Friday, September 11, 2009

Rainy day remembering

For the first time that I can remember -- and I admit that I don't remember each and every one in the past eight years -- Sept. 11 is cold, gray and rainy. That morning eight years ago, as I've written before, was clear and crisp, a brilliant blue-sky day marking the handoff of summer to fall, the sun still warm enough to be felt on bare arms but the air a touch cooler, so that wearing jeans feels just right. Many of the anniversaries since have amazingly featured the same weather, including the day in 2006 where the sky seemed to be the same deep blue and the air the same degree of Fahrenheit.

Not today, though. In fact, until I came downstairs this morning and logged onto Facebook and saw a few status updates, I'd forgotten what today's date was. Even though I saw the Tribute in Light from Hoboken last night, a long, deep sleep (and some pretty out-there dreams) had temporarily wiped my mind clear of the passage of time. And what a long time eight years is. It's the difference between middle school and senior year of college (or being a high-school freshman and a first-year employee). It's also the time passed from birth to third grade, the age of the students that Amanda, the sister of my friend Nate, is teaching in Hoboken. At dinner last night, before we turned our attention to Titans-Steelers, she was telling us of today's birthday party in the classroom. I asked how old the kids were, and when she said 8, I replied, "So the one with the birthday tomorrow was born on Sept. 11, 2001." She replied, "Yep. They were all born in 2001, so they don't know what it was like back then."

Eight years down the road, and Ground Zero continues to be a construction site like so many others in New York -- an open pit. I haven't been there since last summer, but there's a little bit of progress to be seen, in the form of the first steel beams for the new tower. But as we get further away from that date, the lack of a rebirth and a memorial becomes more noticeable. The Pentagon and Western Pennsylvania have their memorials, and though they were constructed on the lawn of a federal compound and in a rolling field and therefore didn't have the multiple layers of permits, approvals and government oversight to maneuver through, you'd think that by now we'd at least have a target date for the World Trade Center's rebirth.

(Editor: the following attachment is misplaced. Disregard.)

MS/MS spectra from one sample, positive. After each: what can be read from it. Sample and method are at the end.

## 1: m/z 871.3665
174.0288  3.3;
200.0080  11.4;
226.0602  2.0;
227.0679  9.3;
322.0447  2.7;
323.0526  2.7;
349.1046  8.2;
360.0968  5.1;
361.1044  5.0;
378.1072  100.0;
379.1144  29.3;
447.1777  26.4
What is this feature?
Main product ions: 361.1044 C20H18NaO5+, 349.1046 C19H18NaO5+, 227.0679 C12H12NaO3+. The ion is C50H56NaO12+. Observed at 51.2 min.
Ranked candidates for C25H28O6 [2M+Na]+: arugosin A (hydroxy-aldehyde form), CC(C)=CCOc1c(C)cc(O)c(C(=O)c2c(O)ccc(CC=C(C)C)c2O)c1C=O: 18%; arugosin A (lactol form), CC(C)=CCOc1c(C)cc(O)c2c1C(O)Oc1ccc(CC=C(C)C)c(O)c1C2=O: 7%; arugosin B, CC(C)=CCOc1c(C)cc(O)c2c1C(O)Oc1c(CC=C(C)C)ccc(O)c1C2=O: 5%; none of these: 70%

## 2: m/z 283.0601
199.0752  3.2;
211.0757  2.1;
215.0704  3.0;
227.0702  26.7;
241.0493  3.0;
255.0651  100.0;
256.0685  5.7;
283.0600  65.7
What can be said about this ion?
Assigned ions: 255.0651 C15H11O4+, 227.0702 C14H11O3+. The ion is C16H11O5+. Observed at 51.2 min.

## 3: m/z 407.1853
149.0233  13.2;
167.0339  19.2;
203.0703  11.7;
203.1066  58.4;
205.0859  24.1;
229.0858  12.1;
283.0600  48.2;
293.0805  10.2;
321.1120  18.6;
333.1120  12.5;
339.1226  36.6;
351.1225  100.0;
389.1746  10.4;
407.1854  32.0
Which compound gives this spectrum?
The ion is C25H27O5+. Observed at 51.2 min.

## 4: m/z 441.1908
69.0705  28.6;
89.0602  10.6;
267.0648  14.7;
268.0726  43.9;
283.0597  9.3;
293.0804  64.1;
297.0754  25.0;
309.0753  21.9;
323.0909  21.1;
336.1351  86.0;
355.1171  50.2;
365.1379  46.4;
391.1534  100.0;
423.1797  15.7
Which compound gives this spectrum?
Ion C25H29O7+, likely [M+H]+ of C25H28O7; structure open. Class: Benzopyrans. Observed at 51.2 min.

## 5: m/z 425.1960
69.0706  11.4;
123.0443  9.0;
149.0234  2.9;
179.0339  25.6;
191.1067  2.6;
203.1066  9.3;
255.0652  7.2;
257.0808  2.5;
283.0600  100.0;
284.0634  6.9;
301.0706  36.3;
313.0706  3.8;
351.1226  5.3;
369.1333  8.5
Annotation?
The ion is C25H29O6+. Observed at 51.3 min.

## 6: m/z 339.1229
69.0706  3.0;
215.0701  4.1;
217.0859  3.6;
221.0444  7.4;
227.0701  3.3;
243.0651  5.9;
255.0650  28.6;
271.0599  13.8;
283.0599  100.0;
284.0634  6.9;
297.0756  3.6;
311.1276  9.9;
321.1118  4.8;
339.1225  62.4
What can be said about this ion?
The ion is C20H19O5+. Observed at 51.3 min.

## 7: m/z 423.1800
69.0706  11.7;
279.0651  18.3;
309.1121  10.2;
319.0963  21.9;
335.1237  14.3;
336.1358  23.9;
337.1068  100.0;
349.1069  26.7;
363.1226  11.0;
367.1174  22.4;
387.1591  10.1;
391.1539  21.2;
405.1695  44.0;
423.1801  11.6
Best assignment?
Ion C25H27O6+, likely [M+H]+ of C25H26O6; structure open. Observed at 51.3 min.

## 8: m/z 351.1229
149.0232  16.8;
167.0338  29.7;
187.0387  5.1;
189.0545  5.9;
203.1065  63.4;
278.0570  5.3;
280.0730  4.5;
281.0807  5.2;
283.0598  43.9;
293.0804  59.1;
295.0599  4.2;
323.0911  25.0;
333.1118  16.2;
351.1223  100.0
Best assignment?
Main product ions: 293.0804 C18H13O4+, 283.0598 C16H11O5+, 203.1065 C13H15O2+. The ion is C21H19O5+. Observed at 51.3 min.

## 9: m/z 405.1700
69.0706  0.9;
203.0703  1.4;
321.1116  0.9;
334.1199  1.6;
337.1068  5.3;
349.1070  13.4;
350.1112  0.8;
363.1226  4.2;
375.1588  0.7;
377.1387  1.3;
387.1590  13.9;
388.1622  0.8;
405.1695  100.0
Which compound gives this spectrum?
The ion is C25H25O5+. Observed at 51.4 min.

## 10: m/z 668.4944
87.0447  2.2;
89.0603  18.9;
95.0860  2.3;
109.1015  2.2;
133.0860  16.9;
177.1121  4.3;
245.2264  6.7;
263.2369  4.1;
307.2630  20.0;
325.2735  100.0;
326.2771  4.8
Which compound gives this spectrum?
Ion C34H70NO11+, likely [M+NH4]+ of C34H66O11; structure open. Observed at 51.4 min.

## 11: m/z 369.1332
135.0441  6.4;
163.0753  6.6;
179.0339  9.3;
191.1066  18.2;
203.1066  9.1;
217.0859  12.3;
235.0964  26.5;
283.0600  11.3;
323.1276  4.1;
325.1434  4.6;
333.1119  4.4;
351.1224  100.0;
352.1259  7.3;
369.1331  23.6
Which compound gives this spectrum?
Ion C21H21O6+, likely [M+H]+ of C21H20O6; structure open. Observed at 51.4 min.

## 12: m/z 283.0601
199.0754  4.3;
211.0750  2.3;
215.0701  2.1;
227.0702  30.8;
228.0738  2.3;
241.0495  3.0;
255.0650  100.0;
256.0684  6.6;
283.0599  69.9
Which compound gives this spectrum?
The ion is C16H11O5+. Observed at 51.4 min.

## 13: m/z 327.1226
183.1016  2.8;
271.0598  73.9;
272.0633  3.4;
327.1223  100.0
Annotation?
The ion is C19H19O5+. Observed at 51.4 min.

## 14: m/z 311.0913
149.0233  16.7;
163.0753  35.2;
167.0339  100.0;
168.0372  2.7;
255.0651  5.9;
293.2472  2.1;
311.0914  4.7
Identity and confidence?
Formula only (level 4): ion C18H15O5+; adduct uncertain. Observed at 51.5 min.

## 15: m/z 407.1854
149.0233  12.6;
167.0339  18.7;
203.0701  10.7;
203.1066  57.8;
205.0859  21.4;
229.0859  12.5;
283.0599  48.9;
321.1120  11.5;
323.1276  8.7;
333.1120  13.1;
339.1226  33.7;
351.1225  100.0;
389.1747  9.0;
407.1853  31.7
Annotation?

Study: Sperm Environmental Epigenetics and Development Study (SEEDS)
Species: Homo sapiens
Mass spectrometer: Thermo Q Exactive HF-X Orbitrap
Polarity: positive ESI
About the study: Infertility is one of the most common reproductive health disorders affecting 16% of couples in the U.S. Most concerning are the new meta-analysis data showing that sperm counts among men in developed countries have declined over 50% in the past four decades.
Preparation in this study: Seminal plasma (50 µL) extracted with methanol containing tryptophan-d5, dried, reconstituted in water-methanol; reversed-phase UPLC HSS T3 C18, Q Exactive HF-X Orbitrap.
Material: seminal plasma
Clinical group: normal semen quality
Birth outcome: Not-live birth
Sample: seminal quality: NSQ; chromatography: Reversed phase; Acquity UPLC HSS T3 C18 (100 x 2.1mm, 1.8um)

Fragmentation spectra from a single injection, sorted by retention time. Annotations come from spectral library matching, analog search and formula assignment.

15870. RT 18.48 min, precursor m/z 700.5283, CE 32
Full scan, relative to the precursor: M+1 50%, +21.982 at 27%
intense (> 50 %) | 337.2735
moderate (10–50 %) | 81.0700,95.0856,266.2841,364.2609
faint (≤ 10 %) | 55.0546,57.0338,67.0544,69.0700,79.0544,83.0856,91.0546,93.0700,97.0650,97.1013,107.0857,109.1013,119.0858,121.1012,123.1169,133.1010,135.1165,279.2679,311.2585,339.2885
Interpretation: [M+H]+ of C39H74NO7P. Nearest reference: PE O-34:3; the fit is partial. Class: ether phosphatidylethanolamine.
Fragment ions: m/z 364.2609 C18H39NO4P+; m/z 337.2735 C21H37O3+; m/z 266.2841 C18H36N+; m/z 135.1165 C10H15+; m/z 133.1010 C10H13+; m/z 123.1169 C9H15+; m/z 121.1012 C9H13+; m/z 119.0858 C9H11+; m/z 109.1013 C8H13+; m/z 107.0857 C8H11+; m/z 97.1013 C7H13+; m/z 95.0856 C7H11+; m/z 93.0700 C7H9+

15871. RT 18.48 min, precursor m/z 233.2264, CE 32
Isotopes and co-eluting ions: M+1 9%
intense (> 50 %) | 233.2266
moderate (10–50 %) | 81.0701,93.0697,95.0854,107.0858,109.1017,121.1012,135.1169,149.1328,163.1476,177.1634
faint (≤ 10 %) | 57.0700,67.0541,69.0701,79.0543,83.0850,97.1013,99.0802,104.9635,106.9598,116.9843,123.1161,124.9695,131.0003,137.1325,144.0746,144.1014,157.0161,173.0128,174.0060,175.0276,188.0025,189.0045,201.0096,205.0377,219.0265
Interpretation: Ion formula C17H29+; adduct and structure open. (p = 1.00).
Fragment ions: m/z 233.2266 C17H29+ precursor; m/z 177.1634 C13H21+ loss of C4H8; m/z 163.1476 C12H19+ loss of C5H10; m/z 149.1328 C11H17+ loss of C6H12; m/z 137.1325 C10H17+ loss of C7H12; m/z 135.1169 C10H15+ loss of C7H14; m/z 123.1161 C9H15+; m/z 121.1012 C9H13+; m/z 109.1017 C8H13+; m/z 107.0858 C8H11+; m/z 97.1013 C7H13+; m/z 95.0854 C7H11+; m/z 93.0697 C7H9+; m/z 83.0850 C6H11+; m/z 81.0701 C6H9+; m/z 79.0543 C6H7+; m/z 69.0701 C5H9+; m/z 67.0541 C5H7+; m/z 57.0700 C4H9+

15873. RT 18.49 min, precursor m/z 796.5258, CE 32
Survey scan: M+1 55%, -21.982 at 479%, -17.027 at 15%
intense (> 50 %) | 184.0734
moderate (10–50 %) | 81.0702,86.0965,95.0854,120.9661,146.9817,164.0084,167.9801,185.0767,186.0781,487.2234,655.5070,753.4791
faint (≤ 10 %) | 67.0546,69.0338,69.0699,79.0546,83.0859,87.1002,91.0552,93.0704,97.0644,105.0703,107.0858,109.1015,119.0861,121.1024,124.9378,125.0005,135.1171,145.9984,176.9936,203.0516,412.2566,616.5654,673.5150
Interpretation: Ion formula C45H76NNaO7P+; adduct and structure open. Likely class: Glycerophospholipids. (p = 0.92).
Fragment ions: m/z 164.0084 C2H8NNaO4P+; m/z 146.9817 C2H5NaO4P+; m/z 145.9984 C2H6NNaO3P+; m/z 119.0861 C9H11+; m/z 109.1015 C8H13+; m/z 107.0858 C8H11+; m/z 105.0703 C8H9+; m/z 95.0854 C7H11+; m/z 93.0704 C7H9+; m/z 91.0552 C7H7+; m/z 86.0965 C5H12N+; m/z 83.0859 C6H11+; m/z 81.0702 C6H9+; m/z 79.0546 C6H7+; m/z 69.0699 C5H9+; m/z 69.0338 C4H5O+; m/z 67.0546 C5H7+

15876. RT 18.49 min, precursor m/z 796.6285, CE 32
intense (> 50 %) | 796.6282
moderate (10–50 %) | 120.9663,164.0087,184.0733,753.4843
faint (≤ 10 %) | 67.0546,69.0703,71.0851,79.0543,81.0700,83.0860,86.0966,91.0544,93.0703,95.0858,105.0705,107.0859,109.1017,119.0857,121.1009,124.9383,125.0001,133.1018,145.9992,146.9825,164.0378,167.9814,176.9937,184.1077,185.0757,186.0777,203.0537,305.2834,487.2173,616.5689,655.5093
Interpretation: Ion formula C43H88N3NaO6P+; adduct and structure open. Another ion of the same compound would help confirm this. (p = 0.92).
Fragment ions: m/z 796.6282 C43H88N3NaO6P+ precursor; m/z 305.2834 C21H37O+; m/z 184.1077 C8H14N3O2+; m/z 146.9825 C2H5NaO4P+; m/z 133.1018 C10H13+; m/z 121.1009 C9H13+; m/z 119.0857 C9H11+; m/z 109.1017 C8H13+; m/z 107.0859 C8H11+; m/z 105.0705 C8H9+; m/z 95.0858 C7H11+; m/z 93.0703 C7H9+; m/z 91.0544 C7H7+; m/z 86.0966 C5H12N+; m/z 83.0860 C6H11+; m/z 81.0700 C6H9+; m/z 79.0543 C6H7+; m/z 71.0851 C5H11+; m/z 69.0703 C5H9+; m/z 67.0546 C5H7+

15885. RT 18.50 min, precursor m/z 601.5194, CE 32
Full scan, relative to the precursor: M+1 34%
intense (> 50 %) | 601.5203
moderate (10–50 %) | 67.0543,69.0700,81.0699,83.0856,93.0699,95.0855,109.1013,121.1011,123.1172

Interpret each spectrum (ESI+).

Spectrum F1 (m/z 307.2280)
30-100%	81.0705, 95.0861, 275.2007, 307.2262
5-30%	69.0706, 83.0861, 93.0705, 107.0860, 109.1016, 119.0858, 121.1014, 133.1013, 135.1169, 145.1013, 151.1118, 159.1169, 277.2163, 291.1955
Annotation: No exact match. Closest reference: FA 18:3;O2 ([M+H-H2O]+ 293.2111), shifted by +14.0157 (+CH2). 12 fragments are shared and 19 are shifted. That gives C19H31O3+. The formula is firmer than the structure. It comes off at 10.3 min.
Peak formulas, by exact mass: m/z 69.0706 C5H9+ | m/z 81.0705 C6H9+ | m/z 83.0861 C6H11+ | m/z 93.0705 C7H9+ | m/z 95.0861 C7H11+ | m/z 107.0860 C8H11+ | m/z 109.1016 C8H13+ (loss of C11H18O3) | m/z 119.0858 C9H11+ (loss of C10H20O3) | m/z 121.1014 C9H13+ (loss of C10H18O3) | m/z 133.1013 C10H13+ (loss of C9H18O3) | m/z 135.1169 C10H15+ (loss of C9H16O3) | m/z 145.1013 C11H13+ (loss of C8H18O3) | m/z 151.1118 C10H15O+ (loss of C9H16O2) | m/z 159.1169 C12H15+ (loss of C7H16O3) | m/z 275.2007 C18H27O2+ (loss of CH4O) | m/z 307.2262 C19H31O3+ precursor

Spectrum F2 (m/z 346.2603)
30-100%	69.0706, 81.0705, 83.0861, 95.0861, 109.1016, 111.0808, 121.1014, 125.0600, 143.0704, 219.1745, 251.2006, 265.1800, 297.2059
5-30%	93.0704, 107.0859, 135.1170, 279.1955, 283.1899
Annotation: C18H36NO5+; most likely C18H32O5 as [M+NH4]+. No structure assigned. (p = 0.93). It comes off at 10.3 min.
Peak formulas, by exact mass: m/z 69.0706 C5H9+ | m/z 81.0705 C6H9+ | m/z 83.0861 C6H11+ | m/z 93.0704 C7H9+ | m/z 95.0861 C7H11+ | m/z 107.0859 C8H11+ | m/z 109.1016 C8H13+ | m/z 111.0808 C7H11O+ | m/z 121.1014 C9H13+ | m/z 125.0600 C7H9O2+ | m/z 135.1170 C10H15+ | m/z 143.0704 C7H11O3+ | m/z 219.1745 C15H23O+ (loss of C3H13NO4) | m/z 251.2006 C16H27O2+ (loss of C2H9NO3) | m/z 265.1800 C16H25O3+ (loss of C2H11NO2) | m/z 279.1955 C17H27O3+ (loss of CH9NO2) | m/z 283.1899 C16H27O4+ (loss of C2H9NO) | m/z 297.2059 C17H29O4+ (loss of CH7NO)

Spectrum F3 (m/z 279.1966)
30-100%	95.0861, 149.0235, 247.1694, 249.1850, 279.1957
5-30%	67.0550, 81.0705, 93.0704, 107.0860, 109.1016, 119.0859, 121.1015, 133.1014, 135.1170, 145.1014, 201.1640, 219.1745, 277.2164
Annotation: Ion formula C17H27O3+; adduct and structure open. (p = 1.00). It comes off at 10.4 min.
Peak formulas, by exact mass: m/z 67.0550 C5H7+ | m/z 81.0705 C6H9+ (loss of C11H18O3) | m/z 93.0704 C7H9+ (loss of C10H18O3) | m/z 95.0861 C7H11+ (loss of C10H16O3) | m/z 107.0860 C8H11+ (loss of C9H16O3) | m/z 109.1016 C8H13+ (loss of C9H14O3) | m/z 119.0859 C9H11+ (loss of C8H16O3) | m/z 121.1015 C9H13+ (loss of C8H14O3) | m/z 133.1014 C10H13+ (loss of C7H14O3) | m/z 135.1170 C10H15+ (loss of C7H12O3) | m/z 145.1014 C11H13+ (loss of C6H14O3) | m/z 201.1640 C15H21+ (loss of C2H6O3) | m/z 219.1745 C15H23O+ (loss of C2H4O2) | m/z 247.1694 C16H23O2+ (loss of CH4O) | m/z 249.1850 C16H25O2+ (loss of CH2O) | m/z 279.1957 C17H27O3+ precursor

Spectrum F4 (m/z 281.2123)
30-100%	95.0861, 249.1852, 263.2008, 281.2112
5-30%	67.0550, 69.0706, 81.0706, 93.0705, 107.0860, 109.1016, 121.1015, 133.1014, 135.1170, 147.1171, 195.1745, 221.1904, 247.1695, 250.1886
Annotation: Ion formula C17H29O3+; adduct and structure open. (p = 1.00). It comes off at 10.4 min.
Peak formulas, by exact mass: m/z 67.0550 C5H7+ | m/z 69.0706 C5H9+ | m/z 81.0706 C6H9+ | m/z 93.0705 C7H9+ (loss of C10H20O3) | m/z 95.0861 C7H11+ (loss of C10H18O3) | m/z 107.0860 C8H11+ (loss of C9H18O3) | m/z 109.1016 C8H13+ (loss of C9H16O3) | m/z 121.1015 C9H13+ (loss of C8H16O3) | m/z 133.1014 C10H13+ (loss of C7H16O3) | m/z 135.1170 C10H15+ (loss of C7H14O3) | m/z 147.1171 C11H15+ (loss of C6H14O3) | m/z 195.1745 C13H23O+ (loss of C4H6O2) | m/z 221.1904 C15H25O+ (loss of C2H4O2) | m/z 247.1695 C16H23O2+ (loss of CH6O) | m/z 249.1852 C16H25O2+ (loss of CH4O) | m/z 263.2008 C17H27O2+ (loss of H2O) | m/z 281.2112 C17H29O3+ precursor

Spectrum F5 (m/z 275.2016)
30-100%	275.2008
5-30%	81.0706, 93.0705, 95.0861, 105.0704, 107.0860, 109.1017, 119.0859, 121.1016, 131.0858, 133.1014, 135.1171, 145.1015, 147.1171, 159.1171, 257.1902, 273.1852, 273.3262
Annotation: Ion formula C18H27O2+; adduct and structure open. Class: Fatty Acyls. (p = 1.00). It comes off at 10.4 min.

Someday I hope to look out over Lower Manhattan from the office or the High Line or Hoboken and not have to imagine the magnificent view of the Twin Towers rising above the cluster of buildings at the tip of Manhattan. The Freedom Tower or whatever ends up being there will stand tall, providing a suitable substitute to allow my mind's eye to picture the two square towers standing side-by-side as I remember them.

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